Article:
ABA CEO Oren Teicher noted that the association "has spoken at length with Chronicle over the past few days" about its failure to ensure that all channels had the book at the same time. "We hope it's a teachable moment for all in our business," Teicher said. "Indie bookstores are used to taking all necessary steps to protect the confidentiality of title information, including signing of afadavits, and would certainly have done that in this instance given the chance. ABA firmly believes that our industry is stronger when we can all compete on a level playing field, and, conversely, that providing one channel a competitive advantage is, in the end, bad for everyone."

Great Lakes Independent Booksellers Association president Kate Schlademen, owner of the Learned Owl Bookshop in Hudson, Ohio, said Chronicle had breached a fundamental relationship with booksellers. “It is unfortunate that Chronicle does not see us as professionals capable of doing our jobs, or as trusted partners in the business, especially as so many of our stores have carried their product in good faith over the years,” said Schlademen.

The issues go far beyond supply and demand for James Conrad, owner of the Golden Notebook Bookstore in Woodstock, NY. Proceeds from the LGBT-themed book are going to the Trevor Project, a suicide prevention nonprofit for LGBTQ teens. In an open letter, Conrad blasted Chronicle, calling the Amazon-only release “a slap in the face.”

“I am a gay man who co-owns an independent bookstore,” Conrad wrote, “These stores, in the tradition of gay and lesbian bookstores that are now nearly extinct, tirelessly work to promote a range of issues from freedom of speech, women’s rights, immigration issues, diversity—I can go on. We donate money, public space and our heart to causes on a daily basis.”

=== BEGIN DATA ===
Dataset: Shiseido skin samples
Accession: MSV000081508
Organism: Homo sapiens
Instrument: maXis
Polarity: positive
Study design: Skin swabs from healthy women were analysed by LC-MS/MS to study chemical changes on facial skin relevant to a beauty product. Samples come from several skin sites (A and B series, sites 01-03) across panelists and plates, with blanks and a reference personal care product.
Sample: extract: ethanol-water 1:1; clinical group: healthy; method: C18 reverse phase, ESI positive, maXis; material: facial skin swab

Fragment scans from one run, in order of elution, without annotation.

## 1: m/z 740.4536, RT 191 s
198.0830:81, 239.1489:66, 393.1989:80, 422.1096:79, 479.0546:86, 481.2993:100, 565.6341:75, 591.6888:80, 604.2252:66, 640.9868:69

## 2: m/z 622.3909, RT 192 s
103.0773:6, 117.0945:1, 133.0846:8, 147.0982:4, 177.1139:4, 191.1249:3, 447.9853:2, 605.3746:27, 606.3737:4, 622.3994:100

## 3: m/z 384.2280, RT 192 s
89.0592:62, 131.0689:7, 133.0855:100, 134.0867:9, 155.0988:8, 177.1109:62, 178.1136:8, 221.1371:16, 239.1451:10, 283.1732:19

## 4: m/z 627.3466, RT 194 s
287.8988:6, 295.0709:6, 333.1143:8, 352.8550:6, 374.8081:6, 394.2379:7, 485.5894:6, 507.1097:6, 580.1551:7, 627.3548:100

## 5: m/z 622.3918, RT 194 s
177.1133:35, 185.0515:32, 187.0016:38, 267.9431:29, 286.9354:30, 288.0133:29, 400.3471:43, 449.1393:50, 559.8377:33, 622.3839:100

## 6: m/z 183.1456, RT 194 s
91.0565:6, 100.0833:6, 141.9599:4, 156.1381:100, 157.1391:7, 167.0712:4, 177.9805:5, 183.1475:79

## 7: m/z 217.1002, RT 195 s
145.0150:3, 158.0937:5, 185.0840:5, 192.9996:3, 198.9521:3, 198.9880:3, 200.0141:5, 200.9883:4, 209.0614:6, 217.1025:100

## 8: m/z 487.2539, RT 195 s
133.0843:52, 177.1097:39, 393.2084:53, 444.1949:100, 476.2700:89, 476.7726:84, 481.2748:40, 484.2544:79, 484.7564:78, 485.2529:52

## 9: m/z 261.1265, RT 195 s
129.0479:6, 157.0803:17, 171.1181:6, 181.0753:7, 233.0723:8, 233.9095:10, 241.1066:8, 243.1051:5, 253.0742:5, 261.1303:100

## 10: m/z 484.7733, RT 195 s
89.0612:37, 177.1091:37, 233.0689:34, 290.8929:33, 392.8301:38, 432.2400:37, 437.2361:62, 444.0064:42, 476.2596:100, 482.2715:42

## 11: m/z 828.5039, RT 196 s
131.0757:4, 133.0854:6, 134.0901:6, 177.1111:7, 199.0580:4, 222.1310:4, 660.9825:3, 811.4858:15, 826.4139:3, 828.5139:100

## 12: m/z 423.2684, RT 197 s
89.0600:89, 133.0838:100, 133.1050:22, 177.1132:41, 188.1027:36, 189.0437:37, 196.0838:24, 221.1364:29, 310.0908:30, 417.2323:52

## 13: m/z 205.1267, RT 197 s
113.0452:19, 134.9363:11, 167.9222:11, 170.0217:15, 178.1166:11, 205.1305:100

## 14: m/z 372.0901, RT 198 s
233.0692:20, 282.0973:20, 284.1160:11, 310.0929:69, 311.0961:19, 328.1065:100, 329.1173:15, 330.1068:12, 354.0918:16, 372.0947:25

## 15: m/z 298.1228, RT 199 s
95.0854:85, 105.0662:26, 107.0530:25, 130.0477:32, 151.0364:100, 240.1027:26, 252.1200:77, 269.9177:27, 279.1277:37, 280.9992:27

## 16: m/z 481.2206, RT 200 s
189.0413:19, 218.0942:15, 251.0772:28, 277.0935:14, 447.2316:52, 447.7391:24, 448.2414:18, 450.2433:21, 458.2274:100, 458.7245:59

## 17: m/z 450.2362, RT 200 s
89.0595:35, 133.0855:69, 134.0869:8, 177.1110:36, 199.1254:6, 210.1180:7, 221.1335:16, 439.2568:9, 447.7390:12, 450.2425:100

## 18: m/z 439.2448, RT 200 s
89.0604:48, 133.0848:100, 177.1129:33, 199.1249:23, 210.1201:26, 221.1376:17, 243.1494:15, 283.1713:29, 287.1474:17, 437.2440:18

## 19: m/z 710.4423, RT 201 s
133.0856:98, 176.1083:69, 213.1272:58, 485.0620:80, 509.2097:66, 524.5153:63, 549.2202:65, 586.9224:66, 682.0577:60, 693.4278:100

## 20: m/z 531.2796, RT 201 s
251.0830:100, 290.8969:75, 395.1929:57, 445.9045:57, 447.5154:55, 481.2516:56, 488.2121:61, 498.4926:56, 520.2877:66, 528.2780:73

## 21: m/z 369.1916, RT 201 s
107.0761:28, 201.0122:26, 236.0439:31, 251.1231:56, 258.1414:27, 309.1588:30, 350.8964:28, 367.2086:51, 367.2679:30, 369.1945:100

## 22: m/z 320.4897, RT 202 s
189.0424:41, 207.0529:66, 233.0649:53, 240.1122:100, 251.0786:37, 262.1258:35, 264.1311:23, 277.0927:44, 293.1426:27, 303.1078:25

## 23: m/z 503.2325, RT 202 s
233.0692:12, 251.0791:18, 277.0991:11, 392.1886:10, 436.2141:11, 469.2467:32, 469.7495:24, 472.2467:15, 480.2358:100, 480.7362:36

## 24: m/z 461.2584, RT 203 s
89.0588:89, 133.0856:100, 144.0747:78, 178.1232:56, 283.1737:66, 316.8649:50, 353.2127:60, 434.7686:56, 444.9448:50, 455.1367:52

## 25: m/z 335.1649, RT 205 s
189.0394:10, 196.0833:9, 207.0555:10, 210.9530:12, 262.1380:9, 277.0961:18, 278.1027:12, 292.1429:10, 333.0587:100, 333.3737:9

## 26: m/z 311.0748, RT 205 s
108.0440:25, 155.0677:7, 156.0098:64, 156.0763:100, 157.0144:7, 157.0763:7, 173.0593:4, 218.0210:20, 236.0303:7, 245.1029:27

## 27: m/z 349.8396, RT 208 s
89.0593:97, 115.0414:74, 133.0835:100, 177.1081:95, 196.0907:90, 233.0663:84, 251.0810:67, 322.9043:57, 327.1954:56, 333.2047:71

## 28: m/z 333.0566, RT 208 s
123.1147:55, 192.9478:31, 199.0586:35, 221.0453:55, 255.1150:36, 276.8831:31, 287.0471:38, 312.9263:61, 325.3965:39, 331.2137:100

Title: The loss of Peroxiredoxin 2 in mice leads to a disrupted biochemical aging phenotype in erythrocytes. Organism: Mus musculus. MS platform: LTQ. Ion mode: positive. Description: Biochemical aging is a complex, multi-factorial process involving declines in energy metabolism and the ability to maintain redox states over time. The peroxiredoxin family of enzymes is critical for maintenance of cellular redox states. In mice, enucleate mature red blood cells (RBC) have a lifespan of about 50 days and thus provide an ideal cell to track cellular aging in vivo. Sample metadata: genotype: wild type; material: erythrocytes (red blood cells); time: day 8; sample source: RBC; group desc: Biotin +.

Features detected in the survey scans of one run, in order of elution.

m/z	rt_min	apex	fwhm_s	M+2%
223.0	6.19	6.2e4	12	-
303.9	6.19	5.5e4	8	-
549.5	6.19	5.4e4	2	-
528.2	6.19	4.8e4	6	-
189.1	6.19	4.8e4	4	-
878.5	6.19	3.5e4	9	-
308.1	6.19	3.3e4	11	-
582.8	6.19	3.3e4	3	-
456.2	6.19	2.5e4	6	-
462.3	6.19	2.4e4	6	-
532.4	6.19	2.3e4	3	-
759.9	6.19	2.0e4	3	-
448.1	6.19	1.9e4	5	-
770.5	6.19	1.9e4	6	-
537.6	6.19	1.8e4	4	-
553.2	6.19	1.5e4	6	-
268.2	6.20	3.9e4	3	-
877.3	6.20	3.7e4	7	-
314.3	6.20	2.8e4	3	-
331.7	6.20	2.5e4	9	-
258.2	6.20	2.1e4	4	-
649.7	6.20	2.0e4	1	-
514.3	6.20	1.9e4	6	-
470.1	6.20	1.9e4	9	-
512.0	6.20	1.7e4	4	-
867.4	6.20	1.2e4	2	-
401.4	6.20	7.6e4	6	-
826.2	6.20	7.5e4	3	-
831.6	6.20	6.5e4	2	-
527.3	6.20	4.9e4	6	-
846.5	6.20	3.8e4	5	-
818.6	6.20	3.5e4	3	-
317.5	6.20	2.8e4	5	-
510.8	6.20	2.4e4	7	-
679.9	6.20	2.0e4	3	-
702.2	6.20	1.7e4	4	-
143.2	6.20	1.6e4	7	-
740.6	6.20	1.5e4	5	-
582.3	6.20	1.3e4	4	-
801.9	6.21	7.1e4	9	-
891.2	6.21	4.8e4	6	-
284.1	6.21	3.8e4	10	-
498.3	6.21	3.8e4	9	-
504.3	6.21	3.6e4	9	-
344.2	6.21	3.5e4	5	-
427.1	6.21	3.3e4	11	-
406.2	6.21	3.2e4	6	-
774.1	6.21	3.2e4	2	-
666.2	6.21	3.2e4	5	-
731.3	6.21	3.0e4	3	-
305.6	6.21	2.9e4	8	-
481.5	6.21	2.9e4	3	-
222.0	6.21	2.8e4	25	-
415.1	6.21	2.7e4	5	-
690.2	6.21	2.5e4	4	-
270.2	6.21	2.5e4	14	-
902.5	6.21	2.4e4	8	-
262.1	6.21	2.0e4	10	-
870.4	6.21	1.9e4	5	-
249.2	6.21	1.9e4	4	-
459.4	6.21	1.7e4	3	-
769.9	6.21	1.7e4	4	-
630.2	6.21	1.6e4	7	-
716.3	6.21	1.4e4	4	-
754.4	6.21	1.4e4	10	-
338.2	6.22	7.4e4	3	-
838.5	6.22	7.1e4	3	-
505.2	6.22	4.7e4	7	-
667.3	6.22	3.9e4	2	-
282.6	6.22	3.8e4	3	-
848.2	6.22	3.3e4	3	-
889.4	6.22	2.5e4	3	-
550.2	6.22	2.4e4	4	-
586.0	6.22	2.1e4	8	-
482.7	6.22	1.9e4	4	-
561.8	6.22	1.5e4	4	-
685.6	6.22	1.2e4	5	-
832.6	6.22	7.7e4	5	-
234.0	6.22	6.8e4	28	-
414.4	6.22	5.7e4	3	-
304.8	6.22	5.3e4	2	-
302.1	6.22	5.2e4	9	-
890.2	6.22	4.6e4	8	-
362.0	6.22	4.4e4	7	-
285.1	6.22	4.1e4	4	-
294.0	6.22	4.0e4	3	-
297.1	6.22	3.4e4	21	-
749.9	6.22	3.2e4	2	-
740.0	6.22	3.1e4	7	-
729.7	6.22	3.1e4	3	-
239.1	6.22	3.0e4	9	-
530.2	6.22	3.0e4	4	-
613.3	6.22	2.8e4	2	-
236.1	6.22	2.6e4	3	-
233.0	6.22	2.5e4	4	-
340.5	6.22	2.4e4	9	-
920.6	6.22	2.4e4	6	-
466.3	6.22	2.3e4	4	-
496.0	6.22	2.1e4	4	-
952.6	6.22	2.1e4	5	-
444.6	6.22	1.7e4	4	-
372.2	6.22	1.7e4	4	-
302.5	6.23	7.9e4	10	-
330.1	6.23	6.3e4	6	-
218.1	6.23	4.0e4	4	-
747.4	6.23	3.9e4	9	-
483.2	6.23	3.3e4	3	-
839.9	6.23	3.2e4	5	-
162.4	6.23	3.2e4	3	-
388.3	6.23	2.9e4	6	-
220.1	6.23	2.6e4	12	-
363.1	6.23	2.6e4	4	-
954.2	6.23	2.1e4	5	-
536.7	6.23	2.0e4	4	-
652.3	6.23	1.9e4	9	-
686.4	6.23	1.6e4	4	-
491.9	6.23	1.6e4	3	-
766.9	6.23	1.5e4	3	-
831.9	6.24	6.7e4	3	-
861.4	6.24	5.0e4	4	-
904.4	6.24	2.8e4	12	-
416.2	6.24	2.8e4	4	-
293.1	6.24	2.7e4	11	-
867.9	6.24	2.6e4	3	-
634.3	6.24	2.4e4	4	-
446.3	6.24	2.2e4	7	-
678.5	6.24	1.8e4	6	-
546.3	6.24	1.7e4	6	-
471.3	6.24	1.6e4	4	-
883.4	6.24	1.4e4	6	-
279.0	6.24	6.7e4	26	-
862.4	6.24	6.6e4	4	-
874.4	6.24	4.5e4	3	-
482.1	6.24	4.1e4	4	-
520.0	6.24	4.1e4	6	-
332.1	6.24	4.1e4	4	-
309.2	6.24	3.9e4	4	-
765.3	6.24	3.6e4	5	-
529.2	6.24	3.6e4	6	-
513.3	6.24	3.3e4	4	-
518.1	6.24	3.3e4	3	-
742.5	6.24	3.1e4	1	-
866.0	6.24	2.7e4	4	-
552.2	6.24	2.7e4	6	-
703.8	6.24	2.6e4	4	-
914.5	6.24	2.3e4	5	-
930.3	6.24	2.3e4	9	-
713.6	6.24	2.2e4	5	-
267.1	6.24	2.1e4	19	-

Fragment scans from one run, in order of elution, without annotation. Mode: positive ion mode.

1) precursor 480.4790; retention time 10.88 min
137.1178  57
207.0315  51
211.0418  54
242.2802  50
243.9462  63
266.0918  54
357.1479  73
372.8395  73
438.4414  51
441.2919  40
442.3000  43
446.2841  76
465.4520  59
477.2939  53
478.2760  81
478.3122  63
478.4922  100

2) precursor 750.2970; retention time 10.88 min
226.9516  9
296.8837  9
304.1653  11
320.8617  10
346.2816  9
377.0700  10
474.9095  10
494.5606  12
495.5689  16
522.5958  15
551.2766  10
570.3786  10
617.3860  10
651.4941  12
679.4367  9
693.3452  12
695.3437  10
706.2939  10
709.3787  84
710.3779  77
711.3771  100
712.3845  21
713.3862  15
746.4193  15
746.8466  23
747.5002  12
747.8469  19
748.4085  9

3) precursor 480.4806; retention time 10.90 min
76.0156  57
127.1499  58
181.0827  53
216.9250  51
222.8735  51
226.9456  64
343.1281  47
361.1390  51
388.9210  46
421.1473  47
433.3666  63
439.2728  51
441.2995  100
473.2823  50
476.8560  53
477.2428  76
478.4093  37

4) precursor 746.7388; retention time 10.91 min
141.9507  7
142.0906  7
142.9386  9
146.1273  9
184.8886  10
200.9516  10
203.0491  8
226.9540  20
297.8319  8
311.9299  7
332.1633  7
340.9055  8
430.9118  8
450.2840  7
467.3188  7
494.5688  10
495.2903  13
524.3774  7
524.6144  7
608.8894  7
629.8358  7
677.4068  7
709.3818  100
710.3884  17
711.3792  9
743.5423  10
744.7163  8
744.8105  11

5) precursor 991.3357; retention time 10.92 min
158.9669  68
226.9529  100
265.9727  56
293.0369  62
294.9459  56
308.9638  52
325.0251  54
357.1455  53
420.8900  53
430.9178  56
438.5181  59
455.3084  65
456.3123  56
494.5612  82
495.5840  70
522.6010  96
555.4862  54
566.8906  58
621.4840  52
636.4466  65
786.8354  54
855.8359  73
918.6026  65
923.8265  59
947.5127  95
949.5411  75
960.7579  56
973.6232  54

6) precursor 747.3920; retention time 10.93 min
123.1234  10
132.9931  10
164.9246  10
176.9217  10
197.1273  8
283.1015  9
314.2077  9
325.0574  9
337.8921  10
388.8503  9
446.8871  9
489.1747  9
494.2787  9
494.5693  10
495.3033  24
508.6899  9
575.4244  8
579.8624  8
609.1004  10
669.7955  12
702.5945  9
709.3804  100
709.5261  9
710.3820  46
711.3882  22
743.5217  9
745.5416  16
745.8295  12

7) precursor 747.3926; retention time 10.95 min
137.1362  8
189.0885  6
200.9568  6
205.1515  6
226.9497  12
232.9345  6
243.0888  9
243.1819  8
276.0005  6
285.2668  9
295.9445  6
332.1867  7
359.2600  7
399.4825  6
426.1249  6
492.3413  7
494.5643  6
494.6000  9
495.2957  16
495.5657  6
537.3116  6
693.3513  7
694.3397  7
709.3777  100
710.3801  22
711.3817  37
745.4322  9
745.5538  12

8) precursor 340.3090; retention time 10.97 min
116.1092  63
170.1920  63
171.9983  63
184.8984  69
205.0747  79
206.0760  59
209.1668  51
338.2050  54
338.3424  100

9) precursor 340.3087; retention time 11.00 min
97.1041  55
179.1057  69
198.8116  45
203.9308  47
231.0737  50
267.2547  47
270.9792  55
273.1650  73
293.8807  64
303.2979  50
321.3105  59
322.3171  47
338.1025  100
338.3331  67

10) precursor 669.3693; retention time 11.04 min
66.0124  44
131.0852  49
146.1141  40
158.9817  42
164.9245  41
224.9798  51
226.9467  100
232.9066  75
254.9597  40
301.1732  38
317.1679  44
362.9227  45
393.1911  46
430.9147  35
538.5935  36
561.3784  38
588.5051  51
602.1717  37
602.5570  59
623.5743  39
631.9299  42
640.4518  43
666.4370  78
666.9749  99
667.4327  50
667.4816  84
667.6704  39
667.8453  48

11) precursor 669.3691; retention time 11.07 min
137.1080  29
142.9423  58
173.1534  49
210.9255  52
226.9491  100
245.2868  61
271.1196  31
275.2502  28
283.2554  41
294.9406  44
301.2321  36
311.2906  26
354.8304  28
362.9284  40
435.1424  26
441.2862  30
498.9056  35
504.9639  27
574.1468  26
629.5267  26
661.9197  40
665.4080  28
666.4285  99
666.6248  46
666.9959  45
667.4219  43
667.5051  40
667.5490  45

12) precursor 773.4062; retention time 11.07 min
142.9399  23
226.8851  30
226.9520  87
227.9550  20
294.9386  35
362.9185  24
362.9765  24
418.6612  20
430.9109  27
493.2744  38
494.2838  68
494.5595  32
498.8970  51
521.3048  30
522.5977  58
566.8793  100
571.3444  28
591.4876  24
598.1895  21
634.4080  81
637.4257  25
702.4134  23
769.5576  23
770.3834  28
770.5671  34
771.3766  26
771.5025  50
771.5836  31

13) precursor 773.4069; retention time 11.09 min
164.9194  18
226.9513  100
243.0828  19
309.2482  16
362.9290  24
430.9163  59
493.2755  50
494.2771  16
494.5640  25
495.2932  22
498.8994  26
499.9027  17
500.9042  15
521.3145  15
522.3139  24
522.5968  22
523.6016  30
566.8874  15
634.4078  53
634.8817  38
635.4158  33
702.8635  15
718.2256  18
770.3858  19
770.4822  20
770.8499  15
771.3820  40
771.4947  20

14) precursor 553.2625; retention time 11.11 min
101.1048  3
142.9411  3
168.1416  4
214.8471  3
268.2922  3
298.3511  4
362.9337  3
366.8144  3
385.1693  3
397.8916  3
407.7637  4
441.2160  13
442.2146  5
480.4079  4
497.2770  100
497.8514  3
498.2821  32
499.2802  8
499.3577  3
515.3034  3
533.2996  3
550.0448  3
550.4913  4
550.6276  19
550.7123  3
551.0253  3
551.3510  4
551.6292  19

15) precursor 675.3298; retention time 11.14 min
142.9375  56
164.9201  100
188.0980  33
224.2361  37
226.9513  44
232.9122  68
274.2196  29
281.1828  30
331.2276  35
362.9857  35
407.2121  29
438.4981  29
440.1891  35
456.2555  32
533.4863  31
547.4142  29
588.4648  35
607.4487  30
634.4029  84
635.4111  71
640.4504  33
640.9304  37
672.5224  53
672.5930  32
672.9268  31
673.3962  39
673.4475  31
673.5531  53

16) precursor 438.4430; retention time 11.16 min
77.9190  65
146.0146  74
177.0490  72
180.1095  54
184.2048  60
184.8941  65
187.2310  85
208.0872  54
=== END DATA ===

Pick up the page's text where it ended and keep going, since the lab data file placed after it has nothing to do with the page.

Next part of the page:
Despite their feelings, booksellers grappled over the weekend with how to find a way forward. Hermann said he was looking to begin a dialogue. “We’ve been very pleased with the directness and helpful attitude exhibited by Chronicle’s sales force in the wake of the original mistake,” he said. “We don’t hold grudges. We want our industry partners to learn from their mistakes and continue to publish excellent books.”

Cummings agreed, and rejected calls from some in the bookselling community to boycott Chronicle. “What does that serve?” she said, “You’re going to boycott the gay bunny? I don’t think we can do that. But we can have a constructive conversation about how we can do this better the next time.”

She added, “John Oliver should have a bunch of independent booksellers on his show and talk about how awesome independent bookstores are.”

Editor's Note: This story has been updated. Chronicle also supplied more details on how the rollout took place last week. According to the company,its distributor, Hachette, began shipping books last Thursday to accounts whose orders had been keyed in by Tuesday afternoon. Those accounts included independent bookstores, national wholesalers and national chains. Chronicle also had B&N and IndieBound buy buttons up on (hosted by Last Week Tonight with John Oliver) by Tuesday in time for John Oliver’s appearances on Ellen and Late Night with Seth Meyers.

Chronicle also had the book’s listing go live on Edelweiss at the time of the show airing on Sun. March 18.